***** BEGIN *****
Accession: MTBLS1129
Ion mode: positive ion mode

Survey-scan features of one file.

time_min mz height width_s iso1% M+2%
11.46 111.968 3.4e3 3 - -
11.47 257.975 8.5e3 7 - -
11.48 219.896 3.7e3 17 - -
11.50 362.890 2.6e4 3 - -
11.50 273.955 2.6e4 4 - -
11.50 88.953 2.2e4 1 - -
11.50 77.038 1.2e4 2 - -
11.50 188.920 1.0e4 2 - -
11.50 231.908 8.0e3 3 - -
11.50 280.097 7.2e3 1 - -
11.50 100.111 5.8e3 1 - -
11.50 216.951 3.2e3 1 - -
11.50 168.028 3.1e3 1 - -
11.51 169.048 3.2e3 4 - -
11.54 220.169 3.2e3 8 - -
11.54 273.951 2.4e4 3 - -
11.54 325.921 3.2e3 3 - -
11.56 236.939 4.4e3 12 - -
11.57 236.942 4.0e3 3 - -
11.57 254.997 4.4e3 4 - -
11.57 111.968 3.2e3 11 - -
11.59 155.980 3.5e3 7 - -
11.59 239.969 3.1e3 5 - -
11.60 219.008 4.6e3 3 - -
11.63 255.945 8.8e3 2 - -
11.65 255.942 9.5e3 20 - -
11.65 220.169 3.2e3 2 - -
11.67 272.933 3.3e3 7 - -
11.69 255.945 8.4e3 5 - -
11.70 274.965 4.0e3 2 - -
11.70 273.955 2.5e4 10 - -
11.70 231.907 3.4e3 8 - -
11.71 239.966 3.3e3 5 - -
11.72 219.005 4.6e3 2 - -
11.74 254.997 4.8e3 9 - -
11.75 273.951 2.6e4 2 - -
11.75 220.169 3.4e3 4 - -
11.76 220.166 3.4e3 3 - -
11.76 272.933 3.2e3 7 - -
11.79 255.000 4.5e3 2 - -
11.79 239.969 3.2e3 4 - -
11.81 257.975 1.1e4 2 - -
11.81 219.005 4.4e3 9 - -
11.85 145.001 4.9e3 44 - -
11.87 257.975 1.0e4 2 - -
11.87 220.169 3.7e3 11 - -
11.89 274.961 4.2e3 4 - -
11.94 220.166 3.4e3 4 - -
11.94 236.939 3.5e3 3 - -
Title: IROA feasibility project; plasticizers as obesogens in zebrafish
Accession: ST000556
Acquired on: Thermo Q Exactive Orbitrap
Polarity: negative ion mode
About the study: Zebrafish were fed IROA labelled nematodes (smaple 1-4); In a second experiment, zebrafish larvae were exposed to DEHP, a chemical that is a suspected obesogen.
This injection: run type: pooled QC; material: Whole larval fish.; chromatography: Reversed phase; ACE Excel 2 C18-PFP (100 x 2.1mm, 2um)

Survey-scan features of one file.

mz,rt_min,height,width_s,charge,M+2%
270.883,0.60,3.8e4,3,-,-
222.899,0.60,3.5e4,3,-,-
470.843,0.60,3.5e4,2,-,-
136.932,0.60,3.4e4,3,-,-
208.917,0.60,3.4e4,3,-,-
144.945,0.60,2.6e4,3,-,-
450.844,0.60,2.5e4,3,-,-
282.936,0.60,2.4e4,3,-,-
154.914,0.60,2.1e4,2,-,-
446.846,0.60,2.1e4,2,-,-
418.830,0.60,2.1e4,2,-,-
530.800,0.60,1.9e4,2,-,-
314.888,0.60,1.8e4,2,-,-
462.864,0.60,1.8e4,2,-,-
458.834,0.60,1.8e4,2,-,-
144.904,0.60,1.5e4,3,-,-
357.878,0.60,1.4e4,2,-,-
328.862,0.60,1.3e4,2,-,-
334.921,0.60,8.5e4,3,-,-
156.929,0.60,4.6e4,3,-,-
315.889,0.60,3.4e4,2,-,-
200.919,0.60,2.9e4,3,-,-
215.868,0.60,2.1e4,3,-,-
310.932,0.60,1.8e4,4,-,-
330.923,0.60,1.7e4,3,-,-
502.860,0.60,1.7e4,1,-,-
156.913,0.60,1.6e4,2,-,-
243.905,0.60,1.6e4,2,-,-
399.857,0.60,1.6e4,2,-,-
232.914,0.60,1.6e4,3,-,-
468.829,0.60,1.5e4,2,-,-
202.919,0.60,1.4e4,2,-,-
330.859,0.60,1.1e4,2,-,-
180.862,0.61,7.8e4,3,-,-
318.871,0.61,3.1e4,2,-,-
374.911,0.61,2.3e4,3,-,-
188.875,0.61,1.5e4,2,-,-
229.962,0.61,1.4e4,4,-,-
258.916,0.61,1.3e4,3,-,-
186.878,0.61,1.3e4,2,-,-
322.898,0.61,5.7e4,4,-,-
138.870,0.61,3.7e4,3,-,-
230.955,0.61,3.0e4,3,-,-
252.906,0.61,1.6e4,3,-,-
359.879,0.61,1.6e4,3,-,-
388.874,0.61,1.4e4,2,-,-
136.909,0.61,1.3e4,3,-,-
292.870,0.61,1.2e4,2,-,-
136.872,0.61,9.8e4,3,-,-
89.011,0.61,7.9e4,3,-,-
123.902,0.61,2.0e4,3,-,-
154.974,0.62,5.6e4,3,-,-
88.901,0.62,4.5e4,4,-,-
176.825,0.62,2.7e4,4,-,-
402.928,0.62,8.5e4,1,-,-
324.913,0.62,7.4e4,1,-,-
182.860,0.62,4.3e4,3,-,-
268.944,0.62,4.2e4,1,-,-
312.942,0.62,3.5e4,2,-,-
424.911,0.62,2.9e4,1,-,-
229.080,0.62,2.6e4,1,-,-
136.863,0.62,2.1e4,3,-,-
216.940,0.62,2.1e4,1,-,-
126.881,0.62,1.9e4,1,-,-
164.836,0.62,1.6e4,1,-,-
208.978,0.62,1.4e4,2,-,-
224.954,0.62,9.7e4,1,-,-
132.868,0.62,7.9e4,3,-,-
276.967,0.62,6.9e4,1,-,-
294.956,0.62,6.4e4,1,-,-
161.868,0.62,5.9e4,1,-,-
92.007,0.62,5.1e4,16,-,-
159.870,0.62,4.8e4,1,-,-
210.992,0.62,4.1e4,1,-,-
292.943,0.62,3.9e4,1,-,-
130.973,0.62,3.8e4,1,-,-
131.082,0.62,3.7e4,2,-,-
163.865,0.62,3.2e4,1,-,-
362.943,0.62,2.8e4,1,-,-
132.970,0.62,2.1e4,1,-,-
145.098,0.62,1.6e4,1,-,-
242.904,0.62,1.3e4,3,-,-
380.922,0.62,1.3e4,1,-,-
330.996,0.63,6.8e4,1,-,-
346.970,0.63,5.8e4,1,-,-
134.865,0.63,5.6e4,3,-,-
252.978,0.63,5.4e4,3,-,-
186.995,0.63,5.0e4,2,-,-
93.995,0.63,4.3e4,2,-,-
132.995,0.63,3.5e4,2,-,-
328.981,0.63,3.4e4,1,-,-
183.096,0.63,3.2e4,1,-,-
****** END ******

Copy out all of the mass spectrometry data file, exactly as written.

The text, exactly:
Accession: MTBLS1129
Ion mode: positive ion mode

Survey-scan features of one file.

time_min mz height width_s iso1% M+2%
11.46 111.968 3.4e3 3 - -
11.47 257.975 8.5e3 7 - -
11.48 219.896 3.7e3 17 - -
11.50 362.890 2.6e4 3 - -
11.50 273.955 2.6e4 4 - -
11.50 88.953 2.2e4 1 - -
11.50 77.038 1.2e4 2 - -
11.50 188.920 1.0e4 2 - -
11.50 231.908 8.0e3 3 - -
11.50 280.097 7.2e3 1 - -
11.50 100.111 5.8e3 1 - -
11.50 216.951 3.2e3 1 - -
11.50 168.028 3.1e3 1 - -
11.51 169.048 3.2e3 4 - -
11.54 220.169 3.2e3 8 - -
11.54 273.951 2.4e4 3 - -
11.54 325.921 3.2e3 3 - -
11.56 236.939 4.4e3 12 - -
11.57 236.942 4.0e3 3 - -
11.57 254.997 4.4e3 4 - -
11.57 111.968 3.2e3 11 - -
11.59 155.980 3.5e3 7 - -
11.59 239.969 3.1e3 5 - -
11.60 219.008 4.6e3 3 - -
11.63 255.945 8.8e3 2 - -
11.65 255.942 9.5e3 20 - -
11.65 220.169 3.2e3 2 - -
11.67 272.933 3.3e3 7 - -
11.69 255.945 8.4e3 5 - -
11.70 274.965 4.0e3 2 - -
11.70 273.955 2.5e4 10 - -
11.70 231.907 3.4e3 8 - -
11.71 239.966 3.3e3 5 - -
11.72 219.005 4.6e3 2 - -
11.74 254.997 4.8e3 9 - -
11.75 273.951 2.6e4 2 - -
11.75 220.169 3.4e3 4 - -
11.76 220.166 3.4e3 3 - -
11.76 272.933 3.2e3 7 - -
11.79 255.000 4.5e3 2 - -
11.79 239.969 3.2e3 4 - -
11.81 257.975 1.1e4 2 - -
11.81 219.005 4.4e3 9 - -
11.85 145.001 4.9e3 44 - -
11.87 257.975 1.0e4 2 - -
11.87 220.169 3.7e3 11 - -
11.89 274.961 4.2e3 4 - -
11.94 220.166 3.4e3 4 - -
11.94 236.939 3.5e3 3 - -
Title: IROA feasibility project; plasticizers as obesogens in zebrafish
Accession: ST000556
Acquired on: Thermo Q Exactive Orbitrap
Polarity: negative ion mode
About the study: Zebrafish were fed IROA labelled nematodes (smaple 1-4); In a second experiment, zebrafish larvae were exposed to DEHP, a chemical that is a suspected obesogen.
This injection: run type: pooled QC; material: Whole larval fish.; chromatography: Reversed phase; ACE Excel 2 C18-PFP (100 x 2.1mm, 2um)

Survey-scan features of one file.

mz,rt_min,height,width_s,charge,M+2%
270.883,0.60,3.8e4,3,-,-
222.899,0.60,3.5e4,3,-,-
470.843,0.60,3.5e4,2,-,-
136.932,0.60,3.4e4,3,-,-
208.917,0.60,3.4e4,3,-,-
144.945,0.60,2.6e4,3,-,-
450.844,0.60,2.5e4,3,-,-
282.936,0.60,2.4e4,3,-,-
154.914,0.60,2.1e4,2,-,-
446.846,0.60,2.1e4,2,-,-
418.830,0.60,2.1e4,2,-,-
530.800,0.60,1.9e4,2,-,-
314.888,0.60,1.8e4,2,-,-
462.864,0.60,1.8e4,2,-,-
458.834,0.60,1.8e4,2,-,-
144.904,0.60,1.5e4,3,-,-
357.878,0.60,1.4e4,2,-,-
328.862,0.60,1.3e4,2,-,-
334.921,0.60,8.5e4,3,-,-
156.929,0.60,4.6e4,3,-,-
315.889,0.60,3.4e4,2,-,-
200.919,0.60,2.9e4,3,-,-
215.868,0.60,2.1e4,3,-,-
310.932,0.60,1.8e4,4,-,-
330.923,0.60,1.7e4,3,-,-
502.860,0.60,1.7e4,1,-,-
156.913,0.60,1.6e4,2,-,-
243.905,0.60,1.6e4,2,-,-
399.857,0.60,1.6e4,2,-,-
232.914,0.60,1.6e4,3,-,-
468.829,0.60,1.5e4,2,-,-
202.919,0.60,1.4e4,2,-,-
330.859,0.60,1.1e4,2,-,-
180.862,0.61,7.8e4,3,-,-
318.871,0.61,3.1e4,2,-,-
374.911,0.61,2.3e4,3,-,-
188.875,0.61,1.5e4,2,-,-
229.962,0.61,1.4e4,4,-,-
258.916,0.61,1.3e4,3,-,-
186.878,0.61,1.3e4,2,-,-
322.898,0.61,5.7e4,4,-,-
138.870,0.61,3.7e4,3,-,-
230.955,0.61,3.0e4,3,-,-
252.906,0.61,1.6e4,3,-,-
359.879,0.61,1.6e4,3,-,-
388.874,0.61,1.4e4,2,-,-
136.909,0.61,1.3e4,3,-,-
292.870,0.61,1.2e4,2,-,-
136.872,0.61,9.8e4,3,-,-
89.011,0.61,7.9e4,3,-,-
123.902,0.61,2.0e4,3,-,-
154.974,0.62,5.6e4,3,-,-
88.901,0.62,4.5e4,4,-,-
176.825,0.62,2.7e4,4,-,-
402.928,0.62,8.5e4,1,-,-
324.913,0.62,7.4e4,1,-,-
182.860,0.62,4.3e4,3,-,-
268.944,0.62,4.2e4,1,-,-
312.942,0.62,3.5e4,2,-,-
424.911,0.62,2.9e4,1,-,-
229.080,0.62,2.6e4,1,-,-
136.863,0.62,2.1e4,3,-,-
216.940,0.62,2.1e4,1,-,-
126.881,0.62,1.9e4,1,-,-
164.836,0.62,1.6e4,1,-,-
208.978,0.62,1.4e4,2,-,-
224.954,0.62,9.7e4,1,-,-
132.868,0.62,7.9e4,3,-,-
276.967,0.62,6.9e4,1,-,-
294.956,0.62,6.4e4,1,-,-
161.868,0.62,5.9e4,1,-,-
92.007,0.62,5.1e4,16,-,-
159.870,0.62,4.8e4,1,-,-
210.992,0.62,4.1e4,1,-,-
292.943,0.62,3.9e4,1,-,-
130.973,0.62,3.8e4,1,-,-
131.082,0.62,3.7e4,2,-,-
163.865,0.62,3.2e4,1,-,-
362.943,0.62,2.8e4,1,-,-
132.970,0.62,2.1e4,1,-,-
145.098,0.62,1.6e4,1,-,-
242.904,0.62,1.3e4,3,-,-
380.922,0.62,1.3e4,1,-,-
330.996,0.63,6.8e4,1,-,-
346.970,0.63,5.8e4,1,-,-
134.865,0.63,5.6e4,3,-,-
252.978,0.63,5.4e4,3,-,-
186.995,0.63,5.0e4,2,-,-
93.995,0.63,4.3e4,2,-,-
132.995,0.63,3.5e4,2,-,-
328.981,0.63,3.4e4,1,-,-
183.096,0.63,3.2e4,1,-,-